Stilo still silent on water source
Arizona Corporation Commission application to provide water for proposed development in Tusayan not big on details
TUSAYAN, Ariz. - While many in the Tusayan and Grand Canyon community question various aspects of Stilo Group's proposed development in Tusayan, water ranks at the top of the list. The developer has yet to disclose where the water would come from leaving many stakeholders concerned.
Tusayan Ventures, L.L.C. filed its application with the Arizona Corporation Commission (ACC) for a Certificate of Convenience and Necessity (CC&N) Dec. 28.
Stilo representative Andy Jacobs said Stilo's properties are outside of the boundaries of the Tusayan Water Development Association (TWDA).
"So, we've come in and said that we'd be interested in delivering water to our own properties Kotzin and Ten X and that's why we went to the ACC and filed for an application to establish our own rates, which is important because that's never been done in Tusayan before by the TWDA."
After reviewing the CC&N application, the ACC issued a letter of insufficiency Jan. 26 outlining a long list of required information not yet provided including trivial information like the applicant's phone number on up to the source of water to be provided, proposed storage facilities and distribution infrastructure.
Garry Hays, an attorney representing Tusayan Ventures said a letter of insufficiency is not uncommon at the outset of CC&N proceedings.
"It's a pretty common practice with about 90 percent of the cases we see," he said. "It's such an arduous task of getting everything together. It's not anything other than saying, 'hey, here is some more information we need from you a request for more information.'"
Tusayan resident and longstanding opponent of the development Clarinda Vail said she questions whether the development is economically and environmentally sound. She said Stilo has not been forthcoming with project details like the source of water.
"The application was so fundamentally incomplete as evidenced by the letter from the ACC that it can't even be accepted yet for the ACC's consideration," she said.
The Havasupai Tribal Council has actively opposed the development fearing it will encroach on their water supply.
The Havasupai Tribe has approximately 680 members, most of whom reside in the Village of Supai, located within Havasu Canyon. The village is isolated, accessible only by helicopter, foot or pack animal.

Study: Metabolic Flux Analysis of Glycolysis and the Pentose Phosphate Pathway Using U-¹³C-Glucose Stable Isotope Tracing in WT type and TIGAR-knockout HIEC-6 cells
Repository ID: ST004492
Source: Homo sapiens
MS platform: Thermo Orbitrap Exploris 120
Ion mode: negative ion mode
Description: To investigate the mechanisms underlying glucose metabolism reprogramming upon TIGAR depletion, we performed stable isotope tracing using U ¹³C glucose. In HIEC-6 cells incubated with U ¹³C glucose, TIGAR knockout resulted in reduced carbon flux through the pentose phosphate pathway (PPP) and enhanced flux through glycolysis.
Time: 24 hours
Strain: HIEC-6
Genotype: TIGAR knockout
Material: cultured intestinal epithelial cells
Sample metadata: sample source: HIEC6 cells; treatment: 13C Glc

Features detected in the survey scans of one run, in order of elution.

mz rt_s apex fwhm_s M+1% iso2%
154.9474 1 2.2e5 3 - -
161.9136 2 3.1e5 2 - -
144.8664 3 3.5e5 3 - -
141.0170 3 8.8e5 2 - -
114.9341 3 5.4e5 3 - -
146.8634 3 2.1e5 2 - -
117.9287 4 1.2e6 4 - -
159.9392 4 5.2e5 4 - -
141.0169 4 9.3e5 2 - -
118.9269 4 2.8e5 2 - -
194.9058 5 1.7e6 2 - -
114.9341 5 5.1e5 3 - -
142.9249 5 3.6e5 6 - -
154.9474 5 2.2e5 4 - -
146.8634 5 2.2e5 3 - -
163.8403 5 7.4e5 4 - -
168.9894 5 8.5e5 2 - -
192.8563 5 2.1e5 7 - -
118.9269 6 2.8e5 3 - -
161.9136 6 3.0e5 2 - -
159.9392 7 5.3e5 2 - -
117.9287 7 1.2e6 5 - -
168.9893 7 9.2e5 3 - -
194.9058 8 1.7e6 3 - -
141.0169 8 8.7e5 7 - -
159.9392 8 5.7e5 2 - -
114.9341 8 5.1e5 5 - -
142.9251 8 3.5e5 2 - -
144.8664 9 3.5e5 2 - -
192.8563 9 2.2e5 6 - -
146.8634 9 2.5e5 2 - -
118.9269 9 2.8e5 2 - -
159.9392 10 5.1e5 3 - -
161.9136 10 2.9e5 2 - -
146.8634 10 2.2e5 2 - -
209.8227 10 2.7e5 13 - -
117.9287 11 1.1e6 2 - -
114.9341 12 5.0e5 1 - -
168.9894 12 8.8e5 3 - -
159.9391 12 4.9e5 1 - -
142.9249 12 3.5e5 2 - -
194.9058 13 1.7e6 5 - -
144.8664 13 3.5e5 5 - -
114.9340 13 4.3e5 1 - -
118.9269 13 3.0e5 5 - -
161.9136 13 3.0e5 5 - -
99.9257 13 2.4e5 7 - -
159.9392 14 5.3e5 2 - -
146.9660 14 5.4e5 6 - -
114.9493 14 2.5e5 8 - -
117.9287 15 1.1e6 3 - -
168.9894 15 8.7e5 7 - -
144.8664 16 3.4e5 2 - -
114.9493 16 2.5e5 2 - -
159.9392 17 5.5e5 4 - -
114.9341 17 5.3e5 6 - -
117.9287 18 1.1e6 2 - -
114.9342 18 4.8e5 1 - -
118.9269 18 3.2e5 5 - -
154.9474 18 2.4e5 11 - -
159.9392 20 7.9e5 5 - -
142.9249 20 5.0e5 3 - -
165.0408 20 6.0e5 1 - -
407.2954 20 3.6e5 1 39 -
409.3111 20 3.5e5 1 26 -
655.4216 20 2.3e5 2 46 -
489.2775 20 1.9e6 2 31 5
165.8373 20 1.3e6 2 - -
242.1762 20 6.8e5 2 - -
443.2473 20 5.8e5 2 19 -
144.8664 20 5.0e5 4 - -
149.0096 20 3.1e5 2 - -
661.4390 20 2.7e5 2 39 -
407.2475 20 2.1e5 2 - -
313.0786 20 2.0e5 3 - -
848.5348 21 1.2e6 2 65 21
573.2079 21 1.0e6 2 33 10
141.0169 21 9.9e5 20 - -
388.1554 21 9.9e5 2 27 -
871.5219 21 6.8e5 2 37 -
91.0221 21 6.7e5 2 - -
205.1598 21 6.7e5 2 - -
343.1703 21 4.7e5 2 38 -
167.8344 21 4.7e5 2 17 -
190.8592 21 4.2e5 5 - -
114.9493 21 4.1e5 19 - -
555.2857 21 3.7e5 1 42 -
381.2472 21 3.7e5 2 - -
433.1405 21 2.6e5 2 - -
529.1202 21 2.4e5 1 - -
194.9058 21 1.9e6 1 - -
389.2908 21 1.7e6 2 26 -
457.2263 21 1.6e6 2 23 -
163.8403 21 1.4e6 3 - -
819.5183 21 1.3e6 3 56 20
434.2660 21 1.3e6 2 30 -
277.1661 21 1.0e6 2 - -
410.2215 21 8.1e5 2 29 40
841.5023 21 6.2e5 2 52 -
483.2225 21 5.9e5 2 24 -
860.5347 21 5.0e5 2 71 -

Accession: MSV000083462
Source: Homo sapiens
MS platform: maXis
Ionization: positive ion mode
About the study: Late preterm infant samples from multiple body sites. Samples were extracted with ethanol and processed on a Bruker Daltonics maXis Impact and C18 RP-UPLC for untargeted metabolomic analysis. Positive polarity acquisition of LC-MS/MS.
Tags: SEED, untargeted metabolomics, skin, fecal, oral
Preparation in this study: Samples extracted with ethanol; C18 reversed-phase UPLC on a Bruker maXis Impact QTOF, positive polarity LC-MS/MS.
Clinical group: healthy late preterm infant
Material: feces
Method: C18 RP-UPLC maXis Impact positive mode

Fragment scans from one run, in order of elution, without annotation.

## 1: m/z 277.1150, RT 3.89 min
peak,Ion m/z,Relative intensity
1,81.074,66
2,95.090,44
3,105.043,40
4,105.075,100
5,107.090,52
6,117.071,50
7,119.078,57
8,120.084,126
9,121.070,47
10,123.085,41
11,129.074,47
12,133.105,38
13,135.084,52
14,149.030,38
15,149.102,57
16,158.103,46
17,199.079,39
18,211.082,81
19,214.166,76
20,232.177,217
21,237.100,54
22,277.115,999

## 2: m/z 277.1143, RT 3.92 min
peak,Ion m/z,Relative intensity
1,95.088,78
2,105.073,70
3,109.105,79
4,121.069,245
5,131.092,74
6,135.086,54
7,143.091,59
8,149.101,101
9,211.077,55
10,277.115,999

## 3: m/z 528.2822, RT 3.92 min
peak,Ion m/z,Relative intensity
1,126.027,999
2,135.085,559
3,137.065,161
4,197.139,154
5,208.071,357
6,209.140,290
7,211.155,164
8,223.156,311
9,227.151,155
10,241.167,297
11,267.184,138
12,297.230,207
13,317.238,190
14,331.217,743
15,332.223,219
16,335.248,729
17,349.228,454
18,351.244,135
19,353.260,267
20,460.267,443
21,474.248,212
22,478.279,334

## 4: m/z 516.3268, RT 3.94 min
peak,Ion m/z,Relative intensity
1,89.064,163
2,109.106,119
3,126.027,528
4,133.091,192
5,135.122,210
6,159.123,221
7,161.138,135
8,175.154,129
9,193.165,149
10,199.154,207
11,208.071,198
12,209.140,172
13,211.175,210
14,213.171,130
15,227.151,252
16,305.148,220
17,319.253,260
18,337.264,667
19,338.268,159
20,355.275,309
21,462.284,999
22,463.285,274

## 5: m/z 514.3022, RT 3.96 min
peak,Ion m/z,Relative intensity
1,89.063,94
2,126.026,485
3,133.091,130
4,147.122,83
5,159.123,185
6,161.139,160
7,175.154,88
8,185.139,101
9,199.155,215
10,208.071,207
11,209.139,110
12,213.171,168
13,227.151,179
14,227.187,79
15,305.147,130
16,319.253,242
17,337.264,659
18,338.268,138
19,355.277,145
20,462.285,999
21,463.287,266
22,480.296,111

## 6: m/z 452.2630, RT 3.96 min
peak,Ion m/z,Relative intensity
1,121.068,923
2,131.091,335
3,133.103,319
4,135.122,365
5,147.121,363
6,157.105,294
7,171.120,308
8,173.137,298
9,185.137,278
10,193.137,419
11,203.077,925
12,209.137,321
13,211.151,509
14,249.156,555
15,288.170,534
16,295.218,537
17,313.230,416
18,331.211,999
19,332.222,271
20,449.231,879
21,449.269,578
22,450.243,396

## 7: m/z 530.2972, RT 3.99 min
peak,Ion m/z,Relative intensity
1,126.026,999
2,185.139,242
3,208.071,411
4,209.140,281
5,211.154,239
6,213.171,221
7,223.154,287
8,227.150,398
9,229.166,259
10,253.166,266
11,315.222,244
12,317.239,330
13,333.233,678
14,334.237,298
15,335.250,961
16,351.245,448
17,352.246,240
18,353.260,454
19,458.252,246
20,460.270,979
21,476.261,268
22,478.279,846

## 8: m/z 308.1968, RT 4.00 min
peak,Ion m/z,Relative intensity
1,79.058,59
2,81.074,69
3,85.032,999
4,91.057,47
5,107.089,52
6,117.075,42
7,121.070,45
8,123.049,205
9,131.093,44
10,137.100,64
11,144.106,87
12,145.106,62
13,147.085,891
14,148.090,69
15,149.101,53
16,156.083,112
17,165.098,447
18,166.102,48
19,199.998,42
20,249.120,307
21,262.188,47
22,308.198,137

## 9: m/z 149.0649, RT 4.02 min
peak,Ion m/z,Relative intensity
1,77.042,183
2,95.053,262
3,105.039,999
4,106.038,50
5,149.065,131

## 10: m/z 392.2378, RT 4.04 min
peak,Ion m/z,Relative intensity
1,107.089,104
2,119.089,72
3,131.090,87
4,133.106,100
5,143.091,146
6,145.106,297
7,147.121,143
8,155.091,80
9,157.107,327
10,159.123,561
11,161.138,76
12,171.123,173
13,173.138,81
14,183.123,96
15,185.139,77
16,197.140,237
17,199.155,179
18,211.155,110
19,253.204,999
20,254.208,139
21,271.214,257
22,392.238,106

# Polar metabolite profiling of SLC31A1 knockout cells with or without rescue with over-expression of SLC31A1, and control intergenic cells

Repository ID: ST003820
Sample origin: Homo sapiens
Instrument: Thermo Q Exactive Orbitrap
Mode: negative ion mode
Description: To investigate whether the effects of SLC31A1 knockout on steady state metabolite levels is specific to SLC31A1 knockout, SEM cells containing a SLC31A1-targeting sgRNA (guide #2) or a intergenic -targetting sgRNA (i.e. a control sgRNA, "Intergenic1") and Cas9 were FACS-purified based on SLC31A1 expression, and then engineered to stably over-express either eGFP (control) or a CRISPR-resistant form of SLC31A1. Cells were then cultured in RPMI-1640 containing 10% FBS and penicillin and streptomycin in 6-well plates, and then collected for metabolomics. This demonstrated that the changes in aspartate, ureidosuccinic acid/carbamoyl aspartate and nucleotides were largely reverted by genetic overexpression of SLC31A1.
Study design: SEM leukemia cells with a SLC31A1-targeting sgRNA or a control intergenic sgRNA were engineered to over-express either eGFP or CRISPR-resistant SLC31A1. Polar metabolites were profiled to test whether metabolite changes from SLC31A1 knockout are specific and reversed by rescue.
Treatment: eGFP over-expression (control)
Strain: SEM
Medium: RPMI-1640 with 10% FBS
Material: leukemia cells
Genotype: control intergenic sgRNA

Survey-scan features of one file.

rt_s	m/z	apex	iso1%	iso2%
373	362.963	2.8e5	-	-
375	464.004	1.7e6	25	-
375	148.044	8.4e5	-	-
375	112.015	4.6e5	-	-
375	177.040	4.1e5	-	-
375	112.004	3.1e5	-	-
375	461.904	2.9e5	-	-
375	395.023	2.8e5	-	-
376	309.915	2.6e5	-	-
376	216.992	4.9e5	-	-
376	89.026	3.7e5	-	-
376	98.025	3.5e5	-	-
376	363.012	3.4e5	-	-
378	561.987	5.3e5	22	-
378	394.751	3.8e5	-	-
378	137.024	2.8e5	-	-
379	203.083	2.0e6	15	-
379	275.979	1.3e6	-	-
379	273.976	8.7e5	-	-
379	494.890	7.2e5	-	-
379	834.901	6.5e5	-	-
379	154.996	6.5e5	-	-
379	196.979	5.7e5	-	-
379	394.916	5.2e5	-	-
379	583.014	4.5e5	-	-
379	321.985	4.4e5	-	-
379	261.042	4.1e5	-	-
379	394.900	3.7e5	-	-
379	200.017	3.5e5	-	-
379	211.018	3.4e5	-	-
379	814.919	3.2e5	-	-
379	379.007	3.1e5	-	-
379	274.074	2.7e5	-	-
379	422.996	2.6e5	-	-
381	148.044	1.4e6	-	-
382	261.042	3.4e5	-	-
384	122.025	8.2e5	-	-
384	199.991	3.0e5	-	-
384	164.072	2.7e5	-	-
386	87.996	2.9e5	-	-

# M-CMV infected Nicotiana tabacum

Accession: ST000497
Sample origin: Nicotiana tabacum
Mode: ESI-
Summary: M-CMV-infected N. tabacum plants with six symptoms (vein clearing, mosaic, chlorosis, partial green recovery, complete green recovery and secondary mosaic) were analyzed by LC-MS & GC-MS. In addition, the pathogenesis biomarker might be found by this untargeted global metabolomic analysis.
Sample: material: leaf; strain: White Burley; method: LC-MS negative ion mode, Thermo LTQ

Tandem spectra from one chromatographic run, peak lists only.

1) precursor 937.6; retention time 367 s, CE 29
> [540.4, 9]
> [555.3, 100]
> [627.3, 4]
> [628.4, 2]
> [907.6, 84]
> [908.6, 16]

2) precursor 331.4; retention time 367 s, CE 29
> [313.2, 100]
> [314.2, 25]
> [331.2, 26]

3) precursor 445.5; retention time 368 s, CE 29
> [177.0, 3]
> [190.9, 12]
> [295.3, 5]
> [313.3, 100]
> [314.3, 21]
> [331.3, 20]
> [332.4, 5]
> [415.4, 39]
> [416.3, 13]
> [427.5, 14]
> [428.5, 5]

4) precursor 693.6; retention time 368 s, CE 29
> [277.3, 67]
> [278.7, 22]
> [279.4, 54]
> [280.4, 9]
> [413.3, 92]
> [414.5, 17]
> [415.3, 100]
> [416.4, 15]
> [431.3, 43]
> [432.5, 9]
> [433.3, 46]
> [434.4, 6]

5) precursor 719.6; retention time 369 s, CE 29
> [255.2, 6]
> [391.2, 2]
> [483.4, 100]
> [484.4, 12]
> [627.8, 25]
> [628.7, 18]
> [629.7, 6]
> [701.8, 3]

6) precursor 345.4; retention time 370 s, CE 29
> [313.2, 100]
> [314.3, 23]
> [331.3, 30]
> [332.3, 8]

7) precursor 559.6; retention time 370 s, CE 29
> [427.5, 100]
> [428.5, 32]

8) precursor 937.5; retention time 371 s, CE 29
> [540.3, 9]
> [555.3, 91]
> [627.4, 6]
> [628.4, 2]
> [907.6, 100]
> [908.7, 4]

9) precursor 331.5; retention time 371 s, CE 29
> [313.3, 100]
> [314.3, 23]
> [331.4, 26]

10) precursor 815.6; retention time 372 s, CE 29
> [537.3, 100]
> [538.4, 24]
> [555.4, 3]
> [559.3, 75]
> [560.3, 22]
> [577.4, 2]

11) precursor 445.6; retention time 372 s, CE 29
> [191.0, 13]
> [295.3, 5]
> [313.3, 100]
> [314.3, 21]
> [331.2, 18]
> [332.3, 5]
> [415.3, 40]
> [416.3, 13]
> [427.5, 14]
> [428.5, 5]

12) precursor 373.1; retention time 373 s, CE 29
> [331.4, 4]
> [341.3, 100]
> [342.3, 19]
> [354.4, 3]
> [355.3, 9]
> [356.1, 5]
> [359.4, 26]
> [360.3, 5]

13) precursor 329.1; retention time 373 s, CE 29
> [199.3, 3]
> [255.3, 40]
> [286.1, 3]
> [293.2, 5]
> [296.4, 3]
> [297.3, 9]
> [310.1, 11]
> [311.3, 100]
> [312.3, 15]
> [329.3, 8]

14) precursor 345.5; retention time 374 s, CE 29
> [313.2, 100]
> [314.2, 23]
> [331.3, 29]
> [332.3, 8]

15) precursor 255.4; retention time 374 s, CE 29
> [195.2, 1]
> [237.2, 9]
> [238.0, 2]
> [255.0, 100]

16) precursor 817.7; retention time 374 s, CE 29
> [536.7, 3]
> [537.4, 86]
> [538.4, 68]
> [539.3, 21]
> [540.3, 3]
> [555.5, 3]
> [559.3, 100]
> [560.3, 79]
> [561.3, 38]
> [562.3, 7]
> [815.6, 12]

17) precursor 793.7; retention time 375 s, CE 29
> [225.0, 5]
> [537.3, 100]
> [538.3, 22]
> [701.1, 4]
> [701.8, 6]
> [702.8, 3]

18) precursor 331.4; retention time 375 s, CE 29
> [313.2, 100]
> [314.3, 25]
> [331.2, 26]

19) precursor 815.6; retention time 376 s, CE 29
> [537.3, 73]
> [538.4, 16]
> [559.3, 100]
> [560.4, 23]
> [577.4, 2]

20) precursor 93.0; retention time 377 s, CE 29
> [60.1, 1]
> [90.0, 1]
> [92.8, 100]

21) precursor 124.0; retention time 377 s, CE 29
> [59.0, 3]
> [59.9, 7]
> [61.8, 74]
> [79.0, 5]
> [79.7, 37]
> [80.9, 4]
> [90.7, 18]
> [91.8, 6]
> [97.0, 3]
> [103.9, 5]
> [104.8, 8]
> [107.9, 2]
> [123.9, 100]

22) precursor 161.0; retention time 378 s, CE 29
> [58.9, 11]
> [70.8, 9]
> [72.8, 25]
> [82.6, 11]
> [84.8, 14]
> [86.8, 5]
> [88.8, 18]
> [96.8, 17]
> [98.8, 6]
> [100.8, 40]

The reservation contains 6.4 miles of creek that runs year round. The tribe manages their own water and sewer systems, supplied by three shallow wells that each produce approximately 200 gallons per minute water.
Currently the tribe's total consumption of water is about 3,450 acre-feet per year, which tribal representatives say will be affected if development in the neighboring town of Tusayan goes ahead.
Don E. Watahomigie, chairman of the Havasupai Tribal Council, said the tribe adamantly objects to Stilo's development proposal.
"We will fight this, and anything to do with water that will deplete the springs in our area," he said. "(Stilo has) not said one word where the water will come from. On many levels this would be traumatic for the tribe. The springs will go dry, the big horn sheep, and the elk won't have water."
Hays said there are several water source options available although Stilo is not yet ready to disclose those options.
"I think what we settle upon will have the least impact on as many affected stakeholders as possible," Hays said.
Grand Canyon Park Superintendent David Uberuaga has expressed concern regarding the development repeatedly over the last several months.
In November, Uberuaga addressed the Tusayan Town Council members urging them to slow the development process down. In a letter to ACC Chairman Gary Pierce dated Feb. 1, Uberuaga said likely expansion of existing wastewater treatment and re-use/disposal facilities or possible new facilities are of concern with added risk of polluting area water supplies.
Uberuaga recently suggested in a New York Times story earlier this month that the development will create a strain on Grand Canyon's resources while those involved look to gain financially.
Tusayan Mayor Greg Bryan said he thinks the Park Service is premature in calling the proposed development their "worst nightmare" and that the motivation behind the project is "all about greed."
"I think the park is being premature and hasty in their judgment of potential impacts and I think the council was very deliberate in trying to provide benchmarks and requirements and testings and studies to be done to mitigate or reduce potential impacts on a lot of things."
According to Hays, Stilo isn't looking to profit through their efforts to provide water.
"They are trying to do things that are going to provide housing, and in order to provide housing you have to provide water," he said. "They are going to try and run it efficiently and economically as possible."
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